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Revista clínica de periodoncia, implantología y rehabilitación oral

versão On-line ISSN 0719-0107

Rev. Clin. Periodoncia Implantol. Rehabil. Oral vol.10 no.1 Santiago abr. 2017

http://dx.doi.org/10.4067/S0719-01072017000100009 

LETTER TO THE EDITOR

Gerodontology: effects of ageing on the oral mucosa

César Rivera(1)  , María Jesús Arenas-Márquez(2) 

1.César Rivera Department of Basic Biomedical Sciences, Faculty of Health Sciences, University of Talca (UTALCA), Talca, Chile. Email: contacto@cesarrivera.cl

2.María Jesús Arenas-Márquez Gerontology Program, Faculty of Medical Sciences, University of Campinas (UNICAMP), Campinas, São Paulo, Brazil. Email: arenasmarquez@gmail.com

Mr. Editor.

Ageing (biological) is characterized by a progressive loss of physiological integrity, leading to functional changes and an increased vulnerability to death1. These progressive changes can be observed in the oral mucosa. The aim of this letter - dedicated to geriatric dentistry and specialists in oral medicine- is to summarize the effects of aging in soft oral tissues. The oral mucosa of elderly persons may not be distinguishable from that in young patients. Nevertheless, the continuing trauma (e.g., cheek biting), mucosal manifestations of autoimmune skin diseases, habits (e.g., smoking) and hypofunction of the salivary glands can alter the appearance and character of the oral tissues in elderly persons2.

In the epithelium, the major changes recorded are the presence of less prominent epithelial ridges, epithelial atrophy and a reduction of the cellular density and mitotic activity3. Along with this, there is a loss of elastin and adipose tissue in the submucosa and an increase in fibrous connective tissue with a degenerative change in the collagen. All this can result in the slowing of tissue regeneration, which should be taken into consideration when installing dental implants.

Normal ageing causes a loss of sense of taste due to changes in the membranes of the gustatory cells, which alter the function of ionic canals and receptors4.

Clinically, the histological changes may be accompanied by dry thin smooth oral mucosal surfaces, with a loss of elasticity and a characteristic stippling. These changes could predispose the oral territories to trauma and infection, particularly when the patients are using dental prosthesis or are afflicted by disturbances in salivary function (e.g., chronic hyposialia)5. Ectopic sebaceous glands (Fordyce spots) in the lips and cheeks can also increase with advancing age. Dorsum of the tongue shows a decrease in the filiform papillae, which gives it a smooth and shiny appearance6. This appearance could be exacerbated by the deficit of iron or B complex vitamins. The ventral zone of the tongue develops sublingual varicosities, which are considered variations from normal7.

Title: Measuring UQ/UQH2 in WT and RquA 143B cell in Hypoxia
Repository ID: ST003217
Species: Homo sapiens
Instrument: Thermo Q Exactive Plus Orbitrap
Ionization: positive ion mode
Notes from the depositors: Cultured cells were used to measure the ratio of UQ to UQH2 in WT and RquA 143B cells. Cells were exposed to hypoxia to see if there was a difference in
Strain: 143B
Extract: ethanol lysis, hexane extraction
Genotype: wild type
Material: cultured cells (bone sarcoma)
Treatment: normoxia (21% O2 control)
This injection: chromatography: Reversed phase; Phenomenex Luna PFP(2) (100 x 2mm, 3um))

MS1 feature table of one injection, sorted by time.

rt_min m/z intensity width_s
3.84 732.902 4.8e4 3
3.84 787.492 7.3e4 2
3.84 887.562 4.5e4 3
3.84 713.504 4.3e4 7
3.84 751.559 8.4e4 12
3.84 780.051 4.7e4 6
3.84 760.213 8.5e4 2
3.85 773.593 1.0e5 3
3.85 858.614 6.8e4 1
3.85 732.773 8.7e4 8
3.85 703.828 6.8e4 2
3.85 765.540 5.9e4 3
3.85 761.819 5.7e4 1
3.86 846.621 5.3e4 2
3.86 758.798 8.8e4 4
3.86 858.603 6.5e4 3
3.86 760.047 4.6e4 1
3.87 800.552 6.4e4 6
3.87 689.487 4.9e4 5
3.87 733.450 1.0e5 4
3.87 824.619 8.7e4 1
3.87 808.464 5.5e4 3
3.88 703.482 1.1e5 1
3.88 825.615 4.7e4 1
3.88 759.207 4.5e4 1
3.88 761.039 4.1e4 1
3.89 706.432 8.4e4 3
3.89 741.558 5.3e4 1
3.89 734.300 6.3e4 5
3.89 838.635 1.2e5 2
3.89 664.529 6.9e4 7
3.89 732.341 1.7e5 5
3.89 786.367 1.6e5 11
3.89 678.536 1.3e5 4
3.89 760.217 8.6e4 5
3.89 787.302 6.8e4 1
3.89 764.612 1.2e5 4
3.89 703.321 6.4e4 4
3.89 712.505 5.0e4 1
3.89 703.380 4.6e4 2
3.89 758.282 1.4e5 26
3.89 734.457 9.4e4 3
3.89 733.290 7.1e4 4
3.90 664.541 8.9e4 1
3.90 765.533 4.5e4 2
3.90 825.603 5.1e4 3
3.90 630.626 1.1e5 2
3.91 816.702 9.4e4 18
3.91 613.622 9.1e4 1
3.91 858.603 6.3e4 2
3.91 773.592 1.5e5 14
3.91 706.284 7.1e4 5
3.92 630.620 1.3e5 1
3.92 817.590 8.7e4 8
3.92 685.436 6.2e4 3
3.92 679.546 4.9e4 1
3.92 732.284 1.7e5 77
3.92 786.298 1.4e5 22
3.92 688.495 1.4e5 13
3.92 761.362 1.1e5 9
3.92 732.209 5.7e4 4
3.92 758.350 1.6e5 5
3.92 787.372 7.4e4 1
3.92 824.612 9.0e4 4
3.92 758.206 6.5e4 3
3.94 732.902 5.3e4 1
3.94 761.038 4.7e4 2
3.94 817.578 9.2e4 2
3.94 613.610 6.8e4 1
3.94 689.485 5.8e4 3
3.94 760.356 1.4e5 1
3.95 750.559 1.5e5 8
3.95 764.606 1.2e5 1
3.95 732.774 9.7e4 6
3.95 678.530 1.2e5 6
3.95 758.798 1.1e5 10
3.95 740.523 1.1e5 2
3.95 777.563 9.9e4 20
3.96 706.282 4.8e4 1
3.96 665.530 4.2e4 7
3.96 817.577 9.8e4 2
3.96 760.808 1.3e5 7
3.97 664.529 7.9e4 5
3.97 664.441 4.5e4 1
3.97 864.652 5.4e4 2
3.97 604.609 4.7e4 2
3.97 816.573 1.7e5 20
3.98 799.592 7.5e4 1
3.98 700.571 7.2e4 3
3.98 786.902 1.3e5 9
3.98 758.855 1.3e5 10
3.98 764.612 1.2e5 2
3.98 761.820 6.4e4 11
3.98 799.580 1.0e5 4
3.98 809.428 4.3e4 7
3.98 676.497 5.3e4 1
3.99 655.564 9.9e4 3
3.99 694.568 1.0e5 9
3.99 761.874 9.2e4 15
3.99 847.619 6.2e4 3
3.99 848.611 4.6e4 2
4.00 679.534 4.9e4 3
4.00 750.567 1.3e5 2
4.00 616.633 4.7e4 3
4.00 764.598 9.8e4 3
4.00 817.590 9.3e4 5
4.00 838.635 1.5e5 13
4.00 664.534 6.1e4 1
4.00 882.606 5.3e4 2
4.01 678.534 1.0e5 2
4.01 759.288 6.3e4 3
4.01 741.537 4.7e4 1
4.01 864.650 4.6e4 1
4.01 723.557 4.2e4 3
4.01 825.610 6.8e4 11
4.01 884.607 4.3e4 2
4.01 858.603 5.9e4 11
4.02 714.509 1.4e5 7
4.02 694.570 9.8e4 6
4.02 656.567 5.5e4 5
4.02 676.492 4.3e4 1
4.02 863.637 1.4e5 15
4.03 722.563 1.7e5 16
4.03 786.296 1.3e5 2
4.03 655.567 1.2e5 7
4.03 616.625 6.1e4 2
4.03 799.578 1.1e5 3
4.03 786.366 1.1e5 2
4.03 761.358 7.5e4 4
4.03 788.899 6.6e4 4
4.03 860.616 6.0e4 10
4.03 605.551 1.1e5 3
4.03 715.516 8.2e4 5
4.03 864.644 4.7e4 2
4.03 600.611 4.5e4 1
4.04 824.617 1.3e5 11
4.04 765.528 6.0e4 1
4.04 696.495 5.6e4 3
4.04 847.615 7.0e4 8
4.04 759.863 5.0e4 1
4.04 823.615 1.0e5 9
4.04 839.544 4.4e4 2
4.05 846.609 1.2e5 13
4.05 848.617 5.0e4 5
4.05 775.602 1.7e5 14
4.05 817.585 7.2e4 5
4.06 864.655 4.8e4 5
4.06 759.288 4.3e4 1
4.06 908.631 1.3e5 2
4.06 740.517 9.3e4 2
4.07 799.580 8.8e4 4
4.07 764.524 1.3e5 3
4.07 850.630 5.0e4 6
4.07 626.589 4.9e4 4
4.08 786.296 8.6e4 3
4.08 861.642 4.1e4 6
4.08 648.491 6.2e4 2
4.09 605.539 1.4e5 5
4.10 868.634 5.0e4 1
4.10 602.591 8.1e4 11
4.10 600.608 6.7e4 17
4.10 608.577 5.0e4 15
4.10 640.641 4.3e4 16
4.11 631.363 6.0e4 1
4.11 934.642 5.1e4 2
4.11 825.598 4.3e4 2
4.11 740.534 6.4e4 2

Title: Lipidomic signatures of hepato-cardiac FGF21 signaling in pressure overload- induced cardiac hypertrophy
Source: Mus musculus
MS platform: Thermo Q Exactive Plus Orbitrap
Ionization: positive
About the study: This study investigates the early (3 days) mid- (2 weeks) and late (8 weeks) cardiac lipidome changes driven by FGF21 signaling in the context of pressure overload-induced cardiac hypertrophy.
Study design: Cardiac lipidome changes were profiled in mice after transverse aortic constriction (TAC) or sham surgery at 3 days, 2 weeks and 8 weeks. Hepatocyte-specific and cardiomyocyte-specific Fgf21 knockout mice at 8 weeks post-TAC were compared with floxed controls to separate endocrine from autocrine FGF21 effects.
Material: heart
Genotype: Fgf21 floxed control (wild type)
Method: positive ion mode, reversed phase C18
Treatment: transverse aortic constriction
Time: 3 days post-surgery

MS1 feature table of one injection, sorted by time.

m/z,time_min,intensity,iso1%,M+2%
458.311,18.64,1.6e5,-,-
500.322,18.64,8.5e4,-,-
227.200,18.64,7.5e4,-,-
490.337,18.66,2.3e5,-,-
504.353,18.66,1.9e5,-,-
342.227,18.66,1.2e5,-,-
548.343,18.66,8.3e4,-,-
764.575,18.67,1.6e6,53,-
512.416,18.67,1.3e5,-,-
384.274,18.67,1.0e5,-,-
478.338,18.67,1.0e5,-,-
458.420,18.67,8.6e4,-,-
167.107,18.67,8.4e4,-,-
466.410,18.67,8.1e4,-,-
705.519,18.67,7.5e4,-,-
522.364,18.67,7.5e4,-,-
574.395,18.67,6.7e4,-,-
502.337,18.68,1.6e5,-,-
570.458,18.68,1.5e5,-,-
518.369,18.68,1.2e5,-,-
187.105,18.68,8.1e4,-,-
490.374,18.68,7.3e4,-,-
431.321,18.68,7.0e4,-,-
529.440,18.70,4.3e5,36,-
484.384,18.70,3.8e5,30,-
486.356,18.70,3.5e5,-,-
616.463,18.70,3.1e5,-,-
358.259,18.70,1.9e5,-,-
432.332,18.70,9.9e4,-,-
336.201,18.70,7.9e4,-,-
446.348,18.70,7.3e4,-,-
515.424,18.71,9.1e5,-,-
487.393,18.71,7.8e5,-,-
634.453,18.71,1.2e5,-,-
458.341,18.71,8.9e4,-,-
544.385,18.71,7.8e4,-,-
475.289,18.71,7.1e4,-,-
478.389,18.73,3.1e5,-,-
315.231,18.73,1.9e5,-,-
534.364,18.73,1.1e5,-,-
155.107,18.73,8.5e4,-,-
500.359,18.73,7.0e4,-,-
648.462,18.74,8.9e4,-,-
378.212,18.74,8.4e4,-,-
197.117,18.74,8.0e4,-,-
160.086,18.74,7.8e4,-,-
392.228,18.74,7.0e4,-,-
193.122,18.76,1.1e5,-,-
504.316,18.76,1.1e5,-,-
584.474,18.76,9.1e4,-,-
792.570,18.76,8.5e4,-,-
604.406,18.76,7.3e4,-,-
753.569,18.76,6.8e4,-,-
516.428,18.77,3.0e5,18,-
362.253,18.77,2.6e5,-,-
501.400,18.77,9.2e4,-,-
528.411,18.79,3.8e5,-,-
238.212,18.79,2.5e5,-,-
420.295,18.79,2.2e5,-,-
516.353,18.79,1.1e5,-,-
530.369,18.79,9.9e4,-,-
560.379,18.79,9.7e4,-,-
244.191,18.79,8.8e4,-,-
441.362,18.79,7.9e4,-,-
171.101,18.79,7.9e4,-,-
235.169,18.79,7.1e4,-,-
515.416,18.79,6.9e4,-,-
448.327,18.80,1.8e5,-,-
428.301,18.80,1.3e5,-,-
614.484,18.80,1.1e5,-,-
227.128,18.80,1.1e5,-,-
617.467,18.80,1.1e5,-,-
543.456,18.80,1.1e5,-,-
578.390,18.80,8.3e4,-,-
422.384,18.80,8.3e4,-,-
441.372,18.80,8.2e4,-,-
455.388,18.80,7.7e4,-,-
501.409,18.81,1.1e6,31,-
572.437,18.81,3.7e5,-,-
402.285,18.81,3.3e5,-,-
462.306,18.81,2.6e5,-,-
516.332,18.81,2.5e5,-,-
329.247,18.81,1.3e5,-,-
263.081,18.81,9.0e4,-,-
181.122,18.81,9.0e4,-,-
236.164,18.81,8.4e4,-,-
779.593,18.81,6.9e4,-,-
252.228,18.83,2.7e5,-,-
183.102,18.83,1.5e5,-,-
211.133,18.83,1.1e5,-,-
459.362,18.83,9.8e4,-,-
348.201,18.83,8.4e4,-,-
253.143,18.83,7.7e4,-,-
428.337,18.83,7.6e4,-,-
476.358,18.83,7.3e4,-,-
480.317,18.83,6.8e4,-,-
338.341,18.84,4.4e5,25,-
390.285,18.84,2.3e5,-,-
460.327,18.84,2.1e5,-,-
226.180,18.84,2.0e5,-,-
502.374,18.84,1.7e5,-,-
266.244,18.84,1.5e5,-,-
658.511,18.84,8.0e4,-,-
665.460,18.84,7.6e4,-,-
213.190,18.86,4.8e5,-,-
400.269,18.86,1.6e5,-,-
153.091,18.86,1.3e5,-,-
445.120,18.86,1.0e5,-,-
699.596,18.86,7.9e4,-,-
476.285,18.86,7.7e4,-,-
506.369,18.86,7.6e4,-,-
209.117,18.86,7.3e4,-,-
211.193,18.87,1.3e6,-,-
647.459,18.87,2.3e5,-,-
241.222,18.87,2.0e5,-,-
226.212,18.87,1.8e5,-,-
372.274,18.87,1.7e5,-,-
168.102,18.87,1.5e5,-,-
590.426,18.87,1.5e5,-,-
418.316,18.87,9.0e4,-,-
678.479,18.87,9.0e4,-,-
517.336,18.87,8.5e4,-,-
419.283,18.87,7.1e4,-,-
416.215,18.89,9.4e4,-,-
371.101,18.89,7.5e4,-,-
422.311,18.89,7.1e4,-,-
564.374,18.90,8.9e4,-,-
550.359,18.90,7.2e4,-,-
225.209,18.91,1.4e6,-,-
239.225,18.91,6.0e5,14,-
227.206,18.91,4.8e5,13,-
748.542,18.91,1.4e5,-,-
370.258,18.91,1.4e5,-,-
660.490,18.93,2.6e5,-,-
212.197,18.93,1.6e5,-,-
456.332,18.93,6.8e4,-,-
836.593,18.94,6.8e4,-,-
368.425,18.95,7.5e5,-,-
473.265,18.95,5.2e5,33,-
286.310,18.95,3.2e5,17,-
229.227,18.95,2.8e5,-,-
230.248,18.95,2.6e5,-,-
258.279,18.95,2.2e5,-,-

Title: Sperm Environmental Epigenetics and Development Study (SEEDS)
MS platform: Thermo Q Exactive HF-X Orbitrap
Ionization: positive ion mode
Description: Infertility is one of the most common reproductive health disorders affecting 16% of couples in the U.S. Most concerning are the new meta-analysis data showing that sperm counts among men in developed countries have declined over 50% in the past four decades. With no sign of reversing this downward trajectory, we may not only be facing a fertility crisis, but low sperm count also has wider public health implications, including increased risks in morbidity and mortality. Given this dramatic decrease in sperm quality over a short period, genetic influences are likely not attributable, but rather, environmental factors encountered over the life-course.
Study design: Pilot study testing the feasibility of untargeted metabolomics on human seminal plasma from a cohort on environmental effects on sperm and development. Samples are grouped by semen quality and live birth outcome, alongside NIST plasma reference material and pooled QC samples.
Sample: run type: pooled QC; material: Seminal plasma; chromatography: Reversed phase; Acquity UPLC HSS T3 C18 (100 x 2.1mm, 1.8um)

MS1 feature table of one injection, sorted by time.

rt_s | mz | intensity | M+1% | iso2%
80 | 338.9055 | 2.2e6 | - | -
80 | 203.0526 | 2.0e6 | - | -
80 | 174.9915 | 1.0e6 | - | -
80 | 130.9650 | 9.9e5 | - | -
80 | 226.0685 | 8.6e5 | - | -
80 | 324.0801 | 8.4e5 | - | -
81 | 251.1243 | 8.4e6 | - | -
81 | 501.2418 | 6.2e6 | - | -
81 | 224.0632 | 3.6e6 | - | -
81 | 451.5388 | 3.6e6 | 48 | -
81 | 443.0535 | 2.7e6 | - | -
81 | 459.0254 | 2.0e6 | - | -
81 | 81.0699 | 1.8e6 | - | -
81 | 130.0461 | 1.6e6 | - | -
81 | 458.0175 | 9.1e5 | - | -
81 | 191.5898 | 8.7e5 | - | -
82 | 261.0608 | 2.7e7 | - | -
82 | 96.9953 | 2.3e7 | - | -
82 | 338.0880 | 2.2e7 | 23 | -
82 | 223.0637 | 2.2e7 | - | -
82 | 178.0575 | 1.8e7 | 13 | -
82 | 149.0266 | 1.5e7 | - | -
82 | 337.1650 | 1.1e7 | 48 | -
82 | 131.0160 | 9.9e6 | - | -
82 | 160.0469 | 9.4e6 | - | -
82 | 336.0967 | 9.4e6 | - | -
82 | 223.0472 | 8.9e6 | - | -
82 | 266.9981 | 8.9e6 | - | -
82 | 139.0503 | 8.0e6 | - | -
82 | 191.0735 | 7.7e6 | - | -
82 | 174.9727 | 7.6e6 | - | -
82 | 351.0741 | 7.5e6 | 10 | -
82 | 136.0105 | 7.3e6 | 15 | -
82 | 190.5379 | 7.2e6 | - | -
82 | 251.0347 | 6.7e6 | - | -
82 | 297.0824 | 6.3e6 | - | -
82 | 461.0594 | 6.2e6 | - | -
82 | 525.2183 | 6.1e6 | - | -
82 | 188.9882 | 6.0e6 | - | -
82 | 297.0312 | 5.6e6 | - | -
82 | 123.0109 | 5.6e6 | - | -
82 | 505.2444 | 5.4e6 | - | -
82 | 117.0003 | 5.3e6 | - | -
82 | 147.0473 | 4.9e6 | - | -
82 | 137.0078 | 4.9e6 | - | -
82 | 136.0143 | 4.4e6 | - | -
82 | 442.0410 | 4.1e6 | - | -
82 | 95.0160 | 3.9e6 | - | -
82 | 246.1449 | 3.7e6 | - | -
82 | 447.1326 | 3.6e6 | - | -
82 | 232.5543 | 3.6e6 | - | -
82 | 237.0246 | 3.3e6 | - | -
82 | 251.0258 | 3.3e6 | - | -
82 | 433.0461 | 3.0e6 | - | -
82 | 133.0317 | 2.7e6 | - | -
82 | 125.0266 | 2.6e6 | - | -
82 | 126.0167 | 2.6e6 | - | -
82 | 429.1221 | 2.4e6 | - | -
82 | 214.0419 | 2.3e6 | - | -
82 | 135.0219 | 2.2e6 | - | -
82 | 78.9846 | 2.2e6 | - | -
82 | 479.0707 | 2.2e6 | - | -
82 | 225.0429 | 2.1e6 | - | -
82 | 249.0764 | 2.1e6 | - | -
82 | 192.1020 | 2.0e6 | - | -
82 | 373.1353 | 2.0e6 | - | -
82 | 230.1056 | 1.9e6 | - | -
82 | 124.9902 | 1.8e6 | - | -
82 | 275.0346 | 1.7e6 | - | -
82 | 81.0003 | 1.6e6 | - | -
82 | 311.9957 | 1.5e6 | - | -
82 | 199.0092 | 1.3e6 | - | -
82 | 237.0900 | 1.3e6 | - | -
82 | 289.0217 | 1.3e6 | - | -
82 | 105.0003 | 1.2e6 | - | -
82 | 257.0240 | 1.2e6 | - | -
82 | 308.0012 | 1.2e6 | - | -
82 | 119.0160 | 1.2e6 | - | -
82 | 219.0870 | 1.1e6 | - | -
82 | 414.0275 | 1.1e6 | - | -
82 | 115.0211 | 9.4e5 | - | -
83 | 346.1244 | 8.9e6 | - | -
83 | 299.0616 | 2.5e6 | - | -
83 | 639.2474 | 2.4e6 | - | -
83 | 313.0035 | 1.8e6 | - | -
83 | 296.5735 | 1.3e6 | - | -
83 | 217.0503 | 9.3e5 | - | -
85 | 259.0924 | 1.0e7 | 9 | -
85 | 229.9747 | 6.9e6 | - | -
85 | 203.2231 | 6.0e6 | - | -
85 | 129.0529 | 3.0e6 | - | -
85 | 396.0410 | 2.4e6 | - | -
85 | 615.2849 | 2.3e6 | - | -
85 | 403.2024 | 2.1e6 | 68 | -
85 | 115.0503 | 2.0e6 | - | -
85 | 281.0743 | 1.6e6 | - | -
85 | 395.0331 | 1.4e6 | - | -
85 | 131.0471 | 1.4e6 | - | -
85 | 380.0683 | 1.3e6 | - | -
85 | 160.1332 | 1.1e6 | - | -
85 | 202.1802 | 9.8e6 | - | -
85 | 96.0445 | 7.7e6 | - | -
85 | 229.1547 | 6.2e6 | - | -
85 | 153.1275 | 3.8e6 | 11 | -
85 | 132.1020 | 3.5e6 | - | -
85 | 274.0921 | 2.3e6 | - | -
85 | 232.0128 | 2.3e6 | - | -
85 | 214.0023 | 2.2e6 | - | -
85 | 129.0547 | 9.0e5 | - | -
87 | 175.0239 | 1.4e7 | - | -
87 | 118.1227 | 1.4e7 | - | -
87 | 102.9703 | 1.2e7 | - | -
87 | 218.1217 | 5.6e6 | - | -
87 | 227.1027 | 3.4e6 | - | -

Recently we carried out a systematic review of literature to identify major lesions of the oral mucosa in older persons. The data received from thirteen countries showed that some of the more relevant diagnosis in elderly persons are denture-related stomatitis, epulis fissuratum, traumatic ulcers, irritation fibroma, recurring aphthous stomatitis, fissured tongue, hemangioma, melanin pigmentations and oral lichen planus8.

The changes in the oral mucosa which occur frequently during the ageing process are related to the subtle changes in the lining of the buccal structures. The knowledge of these changes and to know what to look for in the mouth of the elderly persons is the first step to guaranteeing oral health during the ageing process and providing good services in the context of geriatric dentistry.

References

1. Lopez-Otin C, Blasco MA, Partridge L, Serrano M, Kroemer G. The hallmarks of aging. Cell. 2013;153(6):1194-217. DOI: 10.1016/j.cell.2013.05.039. [ Links ]

2. De Rossi SS, Slaughter YA. Oral changes in older patients: a clinician’s guide. Quintessence Int. 2007;38(9):773-80. [ Links ]

3. Abu Eid R, Sawair F, Landini G, Saku T. Age and the architecture of oral mucosa. Age (Dordr). 2012;34(3):651-8. DOI: 10.1007/s11357-011-9261-1. [ Links ]

4. Boyce JM, Shone GR. Effects of ageing on smell and taste. Postgrad Med J. 2006;82(966):239-41. [ Links ]

5. Guiglia R, Musciotto A, Compilato D, Procaccini M, Lo Russo L, Ciavarella D, et al. Aging and oral health: effects in hard and soft tissues. Curr Pharm Des. 2010;16(6):619-30. [ Links ]

6. Lamster IB, Northridge ME (Eds.). Improving Oral Health for the Elderly: An Interdisciplinary Approach. 1ª ed. New York: Springer; 2008. [ Links ]

7. Rivera C, Droguett D, Arenas-Márquez MJ. Oral mucosal lesions in a Chilean elderly population: A retrospective study with a systematic review from thirteen countries. J Clin Exp Dent. 2017;9(2):e276-e283. DOI: 10.4317/jced.53427 [ Links ]

8. Rivera C. Mucosa oral: alteraciones y variaciones en 100 palabras (eBook). Mouth. 2016;1(1):eb04102016es. DOI: 10.5281/zenodo.159298 [ Links ]

Received: October 20, 2016; Accepted: February 08, 2017

Correspondencia a:arenasmarquez@gmail.com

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